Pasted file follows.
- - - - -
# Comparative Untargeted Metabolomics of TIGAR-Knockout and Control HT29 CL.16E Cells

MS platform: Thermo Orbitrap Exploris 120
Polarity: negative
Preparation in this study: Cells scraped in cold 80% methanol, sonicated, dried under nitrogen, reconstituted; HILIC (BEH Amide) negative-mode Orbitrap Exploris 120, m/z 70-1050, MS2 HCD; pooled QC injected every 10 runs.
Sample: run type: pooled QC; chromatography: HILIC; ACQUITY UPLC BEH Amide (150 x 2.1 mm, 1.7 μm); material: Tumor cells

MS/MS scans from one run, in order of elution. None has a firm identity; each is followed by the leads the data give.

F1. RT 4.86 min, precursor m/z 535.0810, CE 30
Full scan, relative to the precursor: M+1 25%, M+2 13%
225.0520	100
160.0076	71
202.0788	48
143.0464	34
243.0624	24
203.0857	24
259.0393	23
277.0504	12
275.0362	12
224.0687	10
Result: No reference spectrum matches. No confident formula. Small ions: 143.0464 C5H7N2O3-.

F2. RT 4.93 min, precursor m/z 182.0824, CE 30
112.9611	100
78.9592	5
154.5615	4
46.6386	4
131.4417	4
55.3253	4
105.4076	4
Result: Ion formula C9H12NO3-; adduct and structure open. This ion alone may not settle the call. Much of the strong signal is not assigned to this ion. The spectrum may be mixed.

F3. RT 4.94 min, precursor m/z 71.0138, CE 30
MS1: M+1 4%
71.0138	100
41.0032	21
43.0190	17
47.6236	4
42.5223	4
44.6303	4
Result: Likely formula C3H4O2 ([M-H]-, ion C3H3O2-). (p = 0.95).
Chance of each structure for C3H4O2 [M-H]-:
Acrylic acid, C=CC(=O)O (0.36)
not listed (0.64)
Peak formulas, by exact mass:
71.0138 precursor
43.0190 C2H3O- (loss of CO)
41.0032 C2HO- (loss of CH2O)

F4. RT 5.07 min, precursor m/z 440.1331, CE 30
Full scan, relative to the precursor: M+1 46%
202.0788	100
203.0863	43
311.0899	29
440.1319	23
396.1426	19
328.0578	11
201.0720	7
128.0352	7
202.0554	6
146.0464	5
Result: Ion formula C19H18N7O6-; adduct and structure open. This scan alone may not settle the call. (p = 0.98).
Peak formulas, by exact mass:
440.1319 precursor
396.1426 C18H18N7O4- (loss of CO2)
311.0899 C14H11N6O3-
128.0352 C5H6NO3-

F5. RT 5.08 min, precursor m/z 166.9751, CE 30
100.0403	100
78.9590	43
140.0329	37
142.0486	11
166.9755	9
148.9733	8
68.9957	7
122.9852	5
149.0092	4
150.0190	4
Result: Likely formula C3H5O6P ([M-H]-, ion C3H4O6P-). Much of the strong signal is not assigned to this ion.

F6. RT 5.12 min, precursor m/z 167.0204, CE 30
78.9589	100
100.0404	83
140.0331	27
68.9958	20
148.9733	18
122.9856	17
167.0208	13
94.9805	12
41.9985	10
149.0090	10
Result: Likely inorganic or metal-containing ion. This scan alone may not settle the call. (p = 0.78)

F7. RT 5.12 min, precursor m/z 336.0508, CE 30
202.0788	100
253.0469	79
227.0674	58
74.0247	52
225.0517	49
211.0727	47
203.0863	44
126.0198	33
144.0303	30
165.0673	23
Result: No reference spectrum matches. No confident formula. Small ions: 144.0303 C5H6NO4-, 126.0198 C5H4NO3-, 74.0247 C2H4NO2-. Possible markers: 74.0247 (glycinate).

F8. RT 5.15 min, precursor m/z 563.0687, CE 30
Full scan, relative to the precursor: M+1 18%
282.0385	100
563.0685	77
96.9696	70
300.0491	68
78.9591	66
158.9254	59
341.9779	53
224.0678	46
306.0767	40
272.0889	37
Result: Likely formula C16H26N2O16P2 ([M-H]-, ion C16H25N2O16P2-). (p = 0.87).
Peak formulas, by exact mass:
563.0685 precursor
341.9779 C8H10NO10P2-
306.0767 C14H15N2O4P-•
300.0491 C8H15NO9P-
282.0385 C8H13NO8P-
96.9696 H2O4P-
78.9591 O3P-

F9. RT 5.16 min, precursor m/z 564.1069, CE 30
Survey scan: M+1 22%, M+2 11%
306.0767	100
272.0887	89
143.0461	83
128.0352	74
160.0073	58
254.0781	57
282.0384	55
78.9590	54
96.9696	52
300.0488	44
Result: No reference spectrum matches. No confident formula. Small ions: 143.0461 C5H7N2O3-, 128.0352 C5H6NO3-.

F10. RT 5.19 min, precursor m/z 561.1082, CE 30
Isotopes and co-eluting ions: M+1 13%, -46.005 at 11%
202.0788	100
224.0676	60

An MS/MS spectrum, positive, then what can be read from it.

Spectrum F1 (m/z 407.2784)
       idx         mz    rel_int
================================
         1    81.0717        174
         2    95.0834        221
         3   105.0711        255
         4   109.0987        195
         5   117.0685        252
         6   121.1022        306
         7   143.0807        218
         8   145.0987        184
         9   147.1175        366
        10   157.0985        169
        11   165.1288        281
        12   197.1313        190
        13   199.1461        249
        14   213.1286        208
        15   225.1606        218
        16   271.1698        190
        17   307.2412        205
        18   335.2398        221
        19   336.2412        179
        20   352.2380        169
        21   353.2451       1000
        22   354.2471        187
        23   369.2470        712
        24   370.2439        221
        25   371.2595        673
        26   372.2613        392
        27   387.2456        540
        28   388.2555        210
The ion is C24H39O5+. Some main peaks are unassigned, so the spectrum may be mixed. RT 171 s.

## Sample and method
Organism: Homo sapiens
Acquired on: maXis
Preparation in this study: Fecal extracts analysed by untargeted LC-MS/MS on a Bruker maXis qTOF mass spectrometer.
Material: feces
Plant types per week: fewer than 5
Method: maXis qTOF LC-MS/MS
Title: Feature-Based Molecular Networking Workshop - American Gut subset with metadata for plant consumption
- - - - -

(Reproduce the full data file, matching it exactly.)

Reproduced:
# Comparative Untargeted Metabolomics of TIGAR-Knockout and Control HT29 CL.16E Cells

MS platform: Thermo Orbitrap Exploris 120
Polarity: negative
Preparation in this study: Cells scraped in cold 80% methanol, sonicated, dried under nitrogen, reconstituted; HILIC (BEH Amide) negative-mode Orbitrap Exploris 120, m/z 70-1050, MS2 HCD; pooled QC injected every 10 runs.
Sample: run type: pooled QC; chromatography: HILIC; ACQUITY UPLC BEH Amide (150 x 2.1 mm, 1.7 μm); material: Tumor cells

MS/MS scans from one run, in order of elution. None has a firm identity; each is followed by the leads the data give.

F1. RT 4.86 min, precursor m/z 535.0810, CE 30
Full scan, relative to the precursor: M+1 25%, M+2 13%
225.0520	100
160.0076	71
202.0788	48
143.0464	34
243.0624	24
203.0857	24
259.0393	23
277.0504	12
275.0362	12
224.0687	10
Result: No reference spectrum matches. No confident formula. Small ions: 143.0464 C5H7N2O3-.

F2. RT 4.93 min, precursor m/z 182.0824, CE 30
112.9611	100
78.9592	5
154.5615	4
46.6386	4
131.4417	4
55.3253	4
105.4076	4
Result: Ion formula C9H12NO3-; adduct and structure open. This ion alone may not settle the call. Much of the strong signal is not assigned to this ion. The spectrum may be mixed.

F3. RT 4.94 min, precursor m/z 71.0138, CE 30
MS1: M+1 4%
71.0138	100
41.0032	21
43.0190	17
47.6236	4
42.5223	4
44.6303	4
Result: Likely formula C3H4O2 ([M-H]-, ion C3H3O2-). (p = 0.95).
Chance of each structure for C3H4O2 [M-H]-:
Acrylic acid, C=CC(=O)O (0.36)
not listed (0.64)
Peak formulas, by exact mass:
71.0138 precursor
43.0190 C2H3O- (loss of CO)
41.0032 C2HO- (loss of CH2O)

F4. RT 5.07 min, precursor m/z 440.1331, CE 30
Full scan, relative to the precursor: M+1 46%
202.0788	100
203.0863	43
311.0899	29
440.1319	23
396.1426	19
328.0578	11
201.0720	7
128.0352	7
202.0554	6
146.0464	5
Result: Ion formula C19H18N7O6-; adduct and structure open. This scan alone may not settle the call. (p = 0.98).
Peak formulas, by exact mass:
440.1319 precursor
396.1426 C18H18N7O4- (loss of CO2)
311.0899 C14H11N6O3-
128.0352 C5H6NO3-

F5. RT 5.08 min, precursor m/z 166.9751, CE 30
100.0403	100
78.9590	43
140.0329	37
142.0486	11
166.9755	9
148.9733	8
68.9957	7
122.9852	5
149.0092	4
150.0190	4
Result: Likely formula C3H5O6P ([M-H]-, ion C3H4O6P-). Much of the strong signal is not assigned to this ion.

F6. RT 5.12 min, precursor m/z 167.0204, CE 30
78.9589	100
100.0404	83
140.0331	27
68.9958	20
148.9733	18
122.9856	17
167.0208	13
94.9805	12
41.9985	10
149.0090	10
Result: Likely inorganic or metal-containing ion. This scan alone may not settle the call. (p = 0.78)

F7. RT 5.12 min, precursor m/z 336.0508, CE 30
202.0788	100
253.0469	79
227.0674	58
74.0247	52
225.0517	49
211.0727	47
203.0863	44
126.0198	33
144.0303	30
165.0673	23
Result: No reference spectrum matches. No confident formula. Small ions: 144.0303 C5H6NO4-, 126.0198 C5H4NO3-, 74.0247 C2H4NO2-. Possible markers: 74.0247 (glycinate).

F8. RT 5.15 min, precursor m/z 563.0687, CE 30
Full scan, relative to the precursor: M+1 18%
282.0385	100
563.0685	77
96.9696	70
300.0491	68
78.9591	66
158.9254	59
341.9779	53
224.0678	46
306.0767	40
272.0889	37
Result: Likely formula C16H26N2O16P2 ([M-H]-, ion C16H25N2O16P2-). (p = 0.87).
Peak formulas, by exact mass:
563.0685 precursor
341.9779 C8H10NO10P2-
306.0767 C14H15N2O4P-•
300.0491 C8H15NO9P-
282.0385 C8H13NO8P-
96.9696 H2O4P-
78.9591 O3P-

F9. RT 5.16 min, precursor m/z 564.1069, CE 30
Survey scan: M+1 22%, M+2 11%
306.0767	100
272.0887	89
143.0461	83
128.0352	74
160.0073	58
254.0781	57
282.0384	55
78.9590	54
96.9696	52
300.0488	44
Result: No reference spectrum matches. No confident formula. Small ions: 143.0461 C5H7N2O3-, 128.0352 C5H6NO3-.

F10. RT 5.19 min, precursor m/z 561.1082, CE 30
Isotopes and co-eluting ions: M+1 13%, -46.005 at 11%
202.0788	100
224.0676	60

An MS/MS spectrum, positive, then what can be read from it.

Spectrum F1 (m/z 407.2784)
       idx         mz    rel_int
================================
         1    81.0717        174
         2    95.0834        221
         3   105.0711        255
         4   109.0987        195
         5   117.0685        252
         6   121.1022        306
         7   143.0807        218
         8   145.0987        184
         9   147.1175        366
        10   157.0985        169
        11   165.1288        281
        12   197.1313        190
        13   199.1461        249
        14   213.1286        208
        15   225.1606        218
        16   271.1698        190
        17   307.2412        205
        18   335.2398        221
        19   336.2412        179
        20   352.2380        169
        21   353.2451       1000
        22   354.2471        187
        23   369.2470        712
        24   370.2439        221
        25   371.2595        673
        26   372.2613        392
        27   387.2456        540
        28   388.2555        210
The ion is C24H39O5+. Some main peaks are unassigned, so the spectrum may be mixed. RT 171 s.

## Sample and method
Organism: Homo sapiens
Acquired on: maXis
Preparation in this study: Fecal extracts analysed by untargeted LC-MS/MS on a Bruker maXis qTOF mass spectrometer.
Material: feces
Plant types per week: fewer than 5
Method: maXis qTOF LC-MS/MS
Title: Feature-Based Molecular Networking Workshop - American Gut subset with metadata for plant consumption